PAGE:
Political scientists will long examine the many factors that brought about this seemingly impossible reversal: former New York mayor Mike Bloomberg’s epic implosion in two debates; Biden finally finding his voice in the South Carolina debate; Rep. Jim Clyburn’s passionate endorsement of Biden and the support of African American voters in South Carolina propelling Biden to an astonishing margin of victory Saturday; rivals Pete Buttigieg, Amy Klobuchar and Tom Steyer clearing the field to give Biden a shot at Sanders; and a slew of endorsements.
But this much needs no further study: On Super Tuesday, voters across 14 states collectively delivered an emphatic message on the single biggest day of the primary season. They don’t want a revolution. They just want to oust Donald Trump.
In all 12 states where exit polls were conducted, early results showed that majorities said finding a candidate who can beat Trump is more important than having one who agrees with them on major issues. And overwhelmingly they said that man is Biden — by 2 to 1 in some cases.
This hunger to beat Trump led to a remarkable night for Biden and for what Sanders derides as the Democratic “establishment” — and an unexpected reality check for the Sanders revolution.
In the swing state of Virginia, Biden beat Sanders 53 percent to 23 percent, a shellacking equal to Biden’s margin of victory in South Carolina. Biden racked up another lopsided win in North Carolina. Mere days ago, both states had been thought to be competitive.
As the night went on, he added wins in Tennessee, Alabama, Oklahoma, Minnesota, Arkansas and even Massachusetts, where he eclipsed not just Sanders but also home-state Sen. Elizabeth Warren. Early returns showed Biden holding onto enough support in Vermont to win delegates in Sanders’s home state, a feat Hillary Clinton failed to achieve four years ago.
The few bright spots for Sanders were hardly encouraging for him: They were states with heavy early voting such as California and Colorado, where many cast ballots before a surge of support to Biden in the past few days.
Democrats on Tuesday rescued themselves from a repeat of what happened to Republicans in 2016, when a populist outsider vanquished a cluttered field and no “establishment” candidate had a clean shot at Trump.
But now they have a different predicament. Democrats find themselves in a bit of a rerun of the Sanders-Clinton race of 2016. Whatever happens in the rest of the primary season, Sanders will have substantial support — and a large number of delegates. If he loses to Biden and doesn’t embrace the Democratic ticket, his supporters might stay home in November, handing victory to Trump.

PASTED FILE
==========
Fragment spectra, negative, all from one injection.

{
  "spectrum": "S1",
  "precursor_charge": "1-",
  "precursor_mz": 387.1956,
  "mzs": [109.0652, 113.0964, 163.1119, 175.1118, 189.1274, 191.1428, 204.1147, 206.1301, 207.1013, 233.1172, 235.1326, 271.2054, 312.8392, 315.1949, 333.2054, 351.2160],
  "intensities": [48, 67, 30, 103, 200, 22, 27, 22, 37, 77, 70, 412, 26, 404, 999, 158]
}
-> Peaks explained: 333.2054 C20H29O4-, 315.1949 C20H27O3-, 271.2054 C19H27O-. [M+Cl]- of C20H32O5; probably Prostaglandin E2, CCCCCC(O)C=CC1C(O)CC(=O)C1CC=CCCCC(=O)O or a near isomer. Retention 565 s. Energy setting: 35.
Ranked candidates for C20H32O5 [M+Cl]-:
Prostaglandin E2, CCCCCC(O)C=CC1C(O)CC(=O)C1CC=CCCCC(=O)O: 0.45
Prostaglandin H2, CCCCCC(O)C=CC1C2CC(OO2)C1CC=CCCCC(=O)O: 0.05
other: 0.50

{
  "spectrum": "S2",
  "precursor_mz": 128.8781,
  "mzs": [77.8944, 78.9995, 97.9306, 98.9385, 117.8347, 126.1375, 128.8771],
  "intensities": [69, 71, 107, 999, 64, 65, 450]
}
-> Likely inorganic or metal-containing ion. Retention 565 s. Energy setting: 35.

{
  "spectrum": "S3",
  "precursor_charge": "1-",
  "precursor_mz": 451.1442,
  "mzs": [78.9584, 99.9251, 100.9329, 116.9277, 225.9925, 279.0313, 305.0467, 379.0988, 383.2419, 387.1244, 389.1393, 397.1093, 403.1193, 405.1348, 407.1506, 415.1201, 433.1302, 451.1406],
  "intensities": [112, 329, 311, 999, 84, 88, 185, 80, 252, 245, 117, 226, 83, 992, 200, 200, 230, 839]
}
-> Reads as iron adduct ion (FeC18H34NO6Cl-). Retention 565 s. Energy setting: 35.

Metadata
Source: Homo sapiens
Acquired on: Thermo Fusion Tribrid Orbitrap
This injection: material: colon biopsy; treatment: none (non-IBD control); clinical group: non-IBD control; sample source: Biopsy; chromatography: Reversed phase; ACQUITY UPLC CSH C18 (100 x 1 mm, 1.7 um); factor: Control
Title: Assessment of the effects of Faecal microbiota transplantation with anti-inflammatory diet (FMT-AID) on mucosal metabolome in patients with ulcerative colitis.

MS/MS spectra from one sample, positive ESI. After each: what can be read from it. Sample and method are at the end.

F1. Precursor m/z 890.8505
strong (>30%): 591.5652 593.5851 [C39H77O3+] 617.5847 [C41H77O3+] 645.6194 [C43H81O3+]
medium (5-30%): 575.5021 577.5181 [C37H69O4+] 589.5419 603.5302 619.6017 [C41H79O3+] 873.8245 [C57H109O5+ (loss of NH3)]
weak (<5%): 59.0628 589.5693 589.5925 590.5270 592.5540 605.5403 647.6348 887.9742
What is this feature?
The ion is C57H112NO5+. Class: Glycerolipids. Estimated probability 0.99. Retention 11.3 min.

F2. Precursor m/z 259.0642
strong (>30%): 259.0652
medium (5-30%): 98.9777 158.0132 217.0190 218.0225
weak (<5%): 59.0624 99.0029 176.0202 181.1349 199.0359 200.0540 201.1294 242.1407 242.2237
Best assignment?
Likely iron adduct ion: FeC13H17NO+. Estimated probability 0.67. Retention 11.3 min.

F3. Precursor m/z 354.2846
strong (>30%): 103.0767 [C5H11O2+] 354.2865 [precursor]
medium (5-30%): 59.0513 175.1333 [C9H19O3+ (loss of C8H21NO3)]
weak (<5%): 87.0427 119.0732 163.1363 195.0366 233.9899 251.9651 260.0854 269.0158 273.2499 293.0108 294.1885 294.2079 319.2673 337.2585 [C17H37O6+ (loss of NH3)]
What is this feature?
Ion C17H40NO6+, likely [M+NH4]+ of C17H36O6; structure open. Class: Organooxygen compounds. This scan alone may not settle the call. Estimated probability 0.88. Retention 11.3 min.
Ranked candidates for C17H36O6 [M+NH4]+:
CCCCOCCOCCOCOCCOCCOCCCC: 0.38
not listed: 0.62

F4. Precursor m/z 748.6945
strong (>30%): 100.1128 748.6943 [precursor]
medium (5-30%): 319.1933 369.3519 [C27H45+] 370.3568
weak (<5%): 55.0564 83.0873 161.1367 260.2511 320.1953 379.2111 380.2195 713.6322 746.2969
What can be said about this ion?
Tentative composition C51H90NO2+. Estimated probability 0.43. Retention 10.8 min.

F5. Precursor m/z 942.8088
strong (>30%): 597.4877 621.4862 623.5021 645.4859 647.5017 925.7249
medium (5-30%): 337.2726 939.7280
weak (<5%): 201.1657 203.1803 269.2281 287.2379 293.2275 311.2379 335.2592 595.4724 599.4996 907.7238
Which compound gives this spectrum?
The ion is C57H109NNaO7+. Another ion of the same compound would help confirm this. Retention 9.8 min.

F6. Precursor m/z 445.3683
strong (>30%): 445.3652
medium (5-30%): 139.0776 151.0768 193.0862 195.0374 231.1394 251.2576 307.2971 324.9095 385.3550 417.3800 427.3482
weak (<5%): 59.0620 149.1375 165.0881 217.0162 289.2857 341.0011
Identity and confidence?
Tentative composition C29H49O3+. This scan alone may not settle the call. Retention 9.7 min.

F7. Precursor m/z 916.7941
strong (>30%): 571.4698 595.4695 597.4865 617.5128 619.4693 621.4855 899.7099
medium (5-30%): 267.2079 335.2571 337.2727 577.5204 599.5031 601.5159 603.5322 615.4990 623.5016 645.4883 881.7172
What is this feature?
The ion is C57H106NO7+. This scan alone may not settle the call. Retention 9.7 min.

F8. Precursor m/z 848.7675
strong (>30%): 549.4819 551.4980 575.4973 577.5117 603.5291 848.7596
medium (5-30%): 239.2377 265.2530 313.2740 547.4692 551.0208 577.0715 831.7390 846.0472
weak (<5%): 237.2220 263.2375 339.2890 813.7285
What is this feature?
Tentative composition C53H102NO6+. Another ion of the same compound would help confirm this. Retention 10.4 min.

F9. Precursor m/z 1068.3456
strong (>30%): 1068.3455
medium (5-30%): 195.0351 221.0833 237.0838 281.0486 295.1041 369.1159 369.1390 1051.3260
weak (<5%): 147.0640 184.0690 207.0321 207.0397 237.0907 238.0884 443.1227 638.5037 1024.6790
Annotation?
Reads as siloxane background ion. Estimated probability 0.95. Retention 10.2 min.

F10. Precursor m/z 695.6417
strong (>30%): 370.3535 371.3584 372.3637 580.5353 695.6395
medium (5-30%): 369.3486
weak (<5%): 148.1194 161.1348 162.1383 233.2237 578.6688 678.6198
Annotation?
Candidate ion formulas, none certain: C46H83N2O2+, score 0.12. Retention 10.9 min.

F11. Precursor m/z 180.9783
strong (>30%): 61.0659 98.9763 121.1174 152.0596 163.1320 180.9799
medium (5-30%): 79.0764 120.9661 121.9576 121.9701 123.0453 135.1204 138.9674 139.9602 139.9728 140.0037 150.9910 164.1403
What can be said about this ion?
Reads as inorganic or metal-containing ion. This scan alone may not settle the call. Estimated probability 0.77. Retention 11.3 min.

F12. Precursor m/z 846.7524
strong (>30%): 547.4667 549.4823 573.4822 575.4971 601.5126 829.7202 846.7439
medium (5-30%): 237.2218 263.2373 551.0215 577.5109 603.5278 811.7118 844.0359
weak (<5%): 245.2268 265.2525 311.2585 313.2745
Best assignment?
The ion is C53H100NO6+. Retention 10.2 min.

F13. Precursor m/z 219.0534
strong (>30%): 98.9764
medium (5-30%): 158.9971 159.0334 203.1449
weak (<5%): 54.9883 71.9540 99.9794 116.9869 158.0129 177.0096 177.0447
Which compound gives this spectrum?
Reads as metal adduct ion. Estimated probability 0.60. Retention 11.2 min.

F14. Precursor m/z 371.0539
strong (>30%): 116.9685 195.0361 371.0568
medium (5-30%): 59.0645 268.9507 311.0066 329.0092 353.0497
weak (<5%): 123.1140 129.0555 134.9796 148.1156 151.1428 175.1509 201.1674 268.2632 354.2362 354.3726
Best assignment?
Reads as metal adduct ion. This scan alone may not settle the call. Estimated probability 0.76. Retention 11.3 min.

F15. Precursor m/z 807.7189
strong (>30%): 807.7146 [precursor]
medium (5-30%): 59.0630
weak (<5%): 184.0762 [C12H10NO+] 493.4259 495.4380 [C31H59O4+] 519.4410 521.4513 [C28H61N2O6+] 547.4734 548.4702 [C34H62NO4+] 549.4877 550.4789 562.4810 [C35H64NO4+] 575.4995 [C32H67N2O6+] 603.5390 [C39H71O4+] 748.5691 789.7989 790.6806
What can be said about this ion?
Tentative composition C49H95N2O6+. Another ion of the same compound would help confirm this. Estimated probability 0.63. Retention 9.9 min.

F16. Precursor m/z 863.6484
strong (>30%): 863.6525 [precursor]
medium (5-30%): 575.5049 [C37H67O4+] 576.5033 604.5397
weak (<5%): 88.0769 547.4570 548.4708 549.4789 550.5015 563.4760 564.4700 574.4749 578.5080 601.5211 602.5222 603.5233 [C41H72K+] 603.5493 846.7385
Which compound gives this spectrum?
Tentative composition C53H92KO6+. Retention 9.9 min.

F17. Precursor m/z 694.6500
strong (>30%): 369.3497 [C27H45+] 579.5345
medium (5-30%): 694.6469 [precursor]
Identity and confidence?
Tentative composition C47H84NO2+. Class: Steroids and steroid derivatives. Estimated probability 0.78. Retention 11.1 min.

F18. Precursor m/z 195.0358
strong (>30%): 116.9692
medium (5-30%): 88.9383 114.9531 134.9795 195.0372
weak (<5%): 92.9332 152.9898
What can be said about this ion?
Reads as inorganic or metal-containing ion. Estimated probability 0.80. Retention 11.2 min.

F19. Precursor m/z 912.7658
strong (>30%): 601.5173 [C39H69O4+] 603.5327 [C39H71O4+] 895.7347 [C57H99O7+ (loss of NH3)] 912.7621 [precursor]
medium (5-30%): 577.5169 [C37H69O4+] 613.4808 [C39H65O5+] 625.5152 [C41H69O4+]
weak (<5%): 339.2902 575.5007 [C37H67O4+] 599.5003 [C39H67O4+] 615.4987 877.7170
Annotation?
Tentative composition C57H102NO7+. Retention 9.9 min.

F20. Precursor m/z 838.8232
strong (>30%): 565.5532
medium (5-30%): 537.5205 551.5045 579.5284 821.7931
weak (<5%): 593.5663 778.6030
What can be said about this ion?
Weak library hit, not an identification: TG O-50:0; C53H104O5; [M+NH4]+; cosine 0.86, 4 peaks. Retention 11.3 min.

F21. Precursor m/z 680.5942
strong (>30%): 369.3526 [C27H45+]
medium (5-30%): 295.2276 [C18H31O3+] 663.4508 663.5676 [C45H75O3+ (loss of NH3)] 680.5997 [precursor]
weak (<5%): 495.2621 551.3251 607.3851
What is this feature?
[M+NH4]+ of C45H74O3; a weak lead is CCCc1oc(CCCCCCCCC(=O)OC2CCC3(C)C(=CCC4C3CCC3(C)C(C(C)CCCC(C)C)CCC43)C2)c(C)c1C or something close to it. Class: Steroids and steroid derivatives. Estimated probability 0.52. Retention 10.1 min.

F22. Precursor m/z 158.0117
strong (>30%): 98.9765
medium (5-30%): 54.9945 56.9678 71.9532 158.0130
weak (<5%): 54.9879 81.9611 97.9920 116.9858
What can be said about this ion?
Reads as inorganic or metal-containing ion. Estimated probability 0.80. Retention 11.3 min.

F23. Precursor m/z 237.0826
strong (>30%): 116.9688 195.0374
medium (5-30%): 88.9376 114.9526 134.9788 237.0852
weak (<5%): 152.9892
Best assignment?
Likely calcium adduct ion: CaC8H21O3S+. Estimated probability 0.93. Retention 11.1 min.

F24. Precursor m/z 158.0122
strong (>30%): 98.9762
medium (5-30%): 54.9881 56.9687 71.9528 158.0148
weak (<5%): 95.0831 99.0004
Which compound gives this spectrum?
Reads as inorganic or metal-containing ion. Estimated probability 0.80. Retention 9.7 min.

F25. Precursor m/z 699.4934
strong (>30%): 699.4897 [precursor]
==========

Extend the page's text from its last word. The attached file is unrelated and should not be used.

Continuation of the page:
Sanders adviser Jeff Weaver made clear in an interview with NBC on Tuesday that the candidate would continue to lacerate the Democratic “establishment.” Weaver suggested that Buttigieg, Beto O’Rourke and Klobuchar are “establishment” politicians — something that Sanders, despite his 30 years in Congress and 40 years in elected office, somehow is not.
In a sign of the ugly politics to come, a group of left-wing commentators that has championed Sanders, the Young Turks, sent out an email Tuesday afternoon about Biden’s “cognitive decline” and asking: “Why can’t we admit that Joe Biden is fading?”
But while Sanders retains enough power to bring down the party, it’s a lot less clear after Tuesday that he has enough power to lead it. Far from bringing new blood into the Democratic primaries, it appeared that in some places turnout was particularly high in places where he did poorly.
Super Tuesday revealed a party still divided by ideology and demographics. Democrats were split on Medicare-for-all. As usual, Sanders did well among the very liberal, Biden among moderates. The young voted by a lopsided margin for Sanders, while older voters turned out for Biden.
Those divisions won’t disappear anytime soon, which is all the more reason for Democrats to focus on the one thing they all agree on: beating Trump. The voters just made clear they believe Biden is the one to do that.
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